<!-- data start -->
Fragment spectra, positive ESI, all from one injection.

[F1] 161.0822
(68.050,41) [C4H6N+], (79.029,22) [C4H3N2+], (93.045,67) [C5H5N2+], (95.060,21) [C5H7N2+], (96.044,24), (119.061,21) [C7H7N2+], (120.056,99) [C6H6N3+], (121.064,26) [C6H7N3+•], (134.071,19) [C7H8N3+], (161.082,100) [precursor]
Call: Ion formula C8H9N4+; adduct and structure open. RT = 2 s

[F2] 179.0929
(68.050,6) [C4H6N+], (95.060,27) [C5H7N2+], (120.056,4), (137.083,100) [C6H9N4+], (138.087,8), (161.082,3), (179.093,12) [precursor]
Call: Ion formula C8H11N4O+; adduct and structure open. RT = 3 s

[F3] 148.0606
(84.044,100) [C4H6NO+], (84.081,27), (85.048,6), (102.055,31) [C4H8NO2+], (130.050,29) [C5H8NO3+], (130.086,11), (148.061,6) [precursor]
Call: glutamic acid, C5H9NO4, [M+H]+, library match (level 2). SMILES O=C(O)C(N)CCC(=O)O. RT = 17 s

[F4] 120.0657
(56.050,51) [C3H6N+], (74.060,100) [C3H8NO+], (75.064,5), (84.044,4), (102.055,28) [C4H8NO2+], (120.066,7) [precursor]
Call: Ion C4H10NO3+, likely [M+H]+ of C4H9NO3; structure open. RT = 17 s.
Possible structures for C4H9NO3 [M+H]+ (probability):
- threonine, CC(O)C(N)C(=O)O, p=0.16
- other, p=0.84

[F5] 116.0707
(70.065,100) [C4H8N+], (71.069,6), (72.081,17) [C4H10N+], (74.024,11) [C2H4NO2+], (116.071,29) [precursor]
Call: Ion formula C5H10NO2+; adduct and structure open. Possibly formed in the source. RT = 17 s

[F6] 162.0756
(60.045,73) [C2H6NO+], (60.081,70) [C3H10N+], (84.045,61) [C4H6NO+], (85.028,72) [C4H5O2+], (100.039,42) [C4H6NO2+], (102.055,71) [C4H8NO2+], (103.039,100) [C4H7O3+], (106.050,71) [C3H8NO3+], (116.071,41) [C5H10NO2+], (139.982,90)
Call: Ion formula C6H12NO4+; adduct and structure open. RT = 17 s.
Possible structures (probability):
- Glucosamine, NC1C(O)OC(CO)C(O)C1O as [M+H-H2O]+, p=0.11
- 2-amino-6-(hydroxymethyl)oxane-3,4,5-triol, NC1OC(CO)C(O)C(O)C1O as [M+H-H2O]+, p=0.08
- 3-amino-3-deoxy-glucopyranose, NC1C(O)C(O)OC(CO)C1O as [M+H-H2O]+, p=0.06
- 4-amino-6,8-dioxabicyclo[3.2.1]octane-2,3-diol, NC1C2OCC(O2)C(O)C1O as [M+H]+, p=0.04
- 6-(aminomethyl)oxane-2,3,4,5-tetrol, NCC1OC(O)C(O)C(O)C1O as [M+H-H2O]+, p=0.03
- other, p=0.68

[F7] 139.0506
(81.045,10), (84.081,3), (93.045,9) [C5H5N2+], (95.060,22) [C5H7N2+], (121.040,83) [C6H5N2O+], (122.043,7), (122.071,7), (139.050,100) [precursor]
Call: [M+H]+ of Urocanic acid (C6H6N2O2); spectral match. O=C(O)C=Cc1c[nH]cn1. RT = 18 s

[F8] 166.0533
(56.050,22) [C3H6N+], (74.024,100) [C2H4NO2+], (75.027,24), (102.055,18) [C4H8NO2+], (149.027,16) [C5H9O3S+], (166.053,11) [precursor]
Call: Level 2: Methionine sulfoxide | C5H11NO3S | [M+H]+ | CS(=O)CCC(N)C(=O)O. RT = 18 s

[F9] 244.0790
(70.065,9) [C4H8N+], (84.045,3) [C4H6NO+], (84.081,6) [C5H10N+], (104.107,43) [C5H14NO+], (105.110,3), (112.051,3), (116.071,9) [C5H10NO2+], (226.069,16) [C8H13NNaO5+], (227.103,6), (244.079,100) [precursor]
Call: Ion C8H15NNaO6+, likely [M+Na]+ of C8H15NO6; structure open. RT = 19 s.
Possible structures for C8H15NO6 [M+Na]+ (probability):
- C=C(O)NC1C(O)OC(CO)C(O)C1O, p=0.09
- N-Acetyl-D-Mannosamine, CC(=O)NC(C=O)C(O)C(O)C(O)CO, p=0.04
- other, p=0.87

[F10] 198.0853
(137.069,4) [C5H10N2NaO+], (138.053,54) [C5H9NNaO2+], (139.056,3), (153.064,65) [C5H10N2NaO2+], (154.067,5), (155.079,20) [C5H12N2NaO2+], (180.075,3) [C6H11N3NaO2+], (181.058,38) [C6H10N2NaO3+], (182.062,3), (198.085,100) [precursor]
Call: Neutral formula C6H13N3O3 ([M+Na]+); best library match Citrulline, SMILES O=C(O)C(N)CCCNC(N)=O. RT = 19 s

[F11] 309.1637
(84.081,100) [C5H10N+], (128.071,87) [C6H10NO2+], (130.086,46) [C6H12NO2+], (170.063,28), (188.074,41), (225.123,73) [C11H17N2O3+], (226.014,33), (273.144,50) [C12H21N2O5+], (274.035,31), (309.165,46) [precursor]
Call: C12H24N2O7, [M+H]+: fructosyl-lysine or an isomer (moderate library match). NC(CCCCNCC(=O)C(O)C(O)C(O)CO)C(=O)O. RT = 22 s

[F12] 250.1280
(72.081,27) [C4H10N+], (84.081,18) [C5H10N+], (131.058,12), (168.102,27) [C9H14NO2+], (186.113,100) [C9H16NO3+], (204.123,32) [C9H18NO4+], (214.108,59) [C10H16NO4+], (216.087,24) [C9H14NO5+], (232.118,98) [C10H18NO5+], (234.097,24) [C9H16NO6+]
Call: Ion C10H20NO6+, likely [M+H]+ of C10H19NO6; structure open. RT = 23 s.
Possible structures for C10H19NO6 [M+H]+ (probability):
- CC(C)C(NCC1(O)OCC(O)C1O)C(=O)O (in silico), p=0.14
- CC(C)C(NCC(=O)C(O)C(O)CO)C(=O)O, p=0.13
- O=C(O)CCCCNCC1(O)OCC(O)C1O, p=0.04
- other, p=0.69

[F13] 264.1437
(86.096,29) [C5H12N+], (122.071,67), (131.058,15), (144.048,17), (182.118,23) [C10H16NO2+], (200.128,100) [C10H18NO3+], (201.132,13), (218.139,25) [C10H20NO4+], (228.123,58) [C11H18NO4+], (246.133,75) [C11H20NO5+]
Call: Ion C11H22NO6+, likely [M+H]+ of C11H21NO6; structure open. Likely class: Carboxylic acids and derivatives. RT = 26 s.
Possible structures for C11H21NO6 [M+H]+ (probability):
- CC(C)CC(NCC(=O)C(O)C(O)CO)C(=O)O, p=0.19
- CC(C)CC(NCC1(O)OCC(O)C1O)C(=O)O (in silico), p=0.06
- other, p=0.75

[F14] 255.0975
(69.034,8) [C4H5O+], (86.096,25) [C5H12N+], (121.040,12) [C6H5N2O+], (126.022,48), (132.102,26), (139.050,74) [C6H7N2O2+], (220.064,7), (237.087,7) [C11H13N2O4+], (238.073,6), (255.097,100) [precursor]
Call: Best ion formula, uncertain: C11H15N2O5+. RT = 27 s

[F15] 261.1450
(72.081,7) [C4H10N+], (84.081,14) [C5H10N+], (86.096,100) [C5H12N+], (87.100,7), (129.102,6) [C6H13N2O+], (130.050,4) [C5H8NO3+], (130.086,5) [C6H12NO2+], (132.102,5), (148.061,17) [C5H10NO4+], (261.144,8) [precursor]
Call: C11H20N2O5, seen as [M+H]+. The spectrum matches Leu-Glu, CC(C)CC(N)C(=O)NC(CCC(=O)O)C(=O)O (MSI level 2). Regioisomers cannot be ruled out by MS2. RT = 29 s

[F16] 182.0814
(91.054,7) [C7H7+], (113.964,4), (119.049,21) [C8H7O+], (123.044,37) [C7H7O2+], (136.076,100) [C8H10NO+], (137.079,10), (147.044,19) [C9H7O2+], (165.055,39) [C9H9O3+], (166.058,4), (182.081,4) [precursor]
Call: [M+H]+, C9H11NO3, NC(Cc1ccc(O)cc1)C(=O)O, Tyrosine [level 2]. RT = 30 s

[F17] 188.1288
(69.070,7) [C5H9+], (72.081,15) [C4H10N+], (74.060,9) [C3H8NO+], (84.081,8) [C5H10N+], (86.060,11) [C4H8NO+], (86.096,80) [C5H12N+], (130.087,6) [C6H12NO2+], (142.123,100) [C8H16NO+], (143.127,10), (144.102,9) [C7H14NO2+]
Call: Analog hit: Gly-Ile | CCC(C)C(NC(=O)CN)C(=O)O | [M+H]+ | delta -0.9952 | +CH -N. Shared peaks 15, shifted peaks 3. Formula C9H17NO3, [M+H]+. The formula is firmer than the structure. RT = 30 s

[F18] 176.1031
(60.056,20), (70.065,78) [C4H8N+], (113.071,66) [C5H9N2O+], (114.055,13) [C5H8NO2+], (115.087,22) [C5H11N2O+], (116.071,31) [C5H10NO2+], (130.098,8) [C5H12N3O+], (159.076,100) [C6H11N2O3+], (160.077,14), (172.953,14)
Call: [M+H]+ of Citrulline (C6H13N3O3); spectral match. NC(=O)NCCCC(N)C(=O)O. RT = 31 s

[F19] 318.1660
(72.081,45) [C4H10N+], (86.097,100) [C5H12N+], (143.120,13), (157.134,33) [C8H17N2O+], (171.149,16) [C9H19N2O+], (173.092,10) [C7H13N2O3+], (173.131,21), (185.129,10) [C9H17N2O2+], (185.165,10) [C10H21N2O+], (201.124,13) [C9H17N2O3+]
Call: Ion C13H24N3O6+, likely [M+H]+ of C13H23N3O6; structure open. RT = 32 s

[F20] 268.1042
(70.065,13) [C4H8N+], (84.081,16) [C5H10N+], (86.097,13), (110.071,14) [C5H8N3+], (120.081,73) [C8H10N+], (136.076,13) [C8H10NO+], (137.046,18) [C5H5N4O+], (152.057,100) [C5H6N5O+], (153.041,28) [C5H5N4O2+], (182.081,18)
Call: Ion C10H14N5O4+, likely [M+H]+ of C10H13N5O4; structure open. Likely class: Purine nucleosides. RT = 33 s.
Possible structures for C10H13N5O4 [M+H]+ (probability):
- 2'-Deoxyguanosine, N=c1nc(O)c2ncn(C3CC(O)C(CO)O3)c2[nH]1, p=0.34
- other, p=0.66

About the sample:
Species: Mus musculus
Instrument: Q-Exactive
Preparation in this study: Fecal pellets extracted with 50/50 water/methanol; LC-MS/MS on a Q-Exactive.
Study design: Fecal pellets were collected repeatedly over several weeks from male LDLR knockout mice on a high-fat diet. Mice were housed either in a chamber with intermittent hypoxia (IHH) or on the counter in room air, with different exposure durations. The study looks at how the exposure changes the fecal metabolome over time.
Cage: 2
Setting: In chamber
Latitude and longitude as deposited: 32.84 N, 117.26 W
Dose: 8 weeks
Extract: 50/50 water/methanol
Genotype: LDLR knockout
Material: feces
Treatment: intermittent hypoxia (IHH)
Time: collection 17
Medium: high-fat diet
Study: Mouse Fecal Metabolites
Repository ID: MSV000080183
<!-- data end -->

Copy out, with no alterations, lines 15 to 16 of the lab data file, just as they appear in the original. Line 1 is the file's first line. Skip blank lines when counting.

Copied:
- threonine, CC(O)C(N)C(=O)O, p=0.16
- other, p=0.84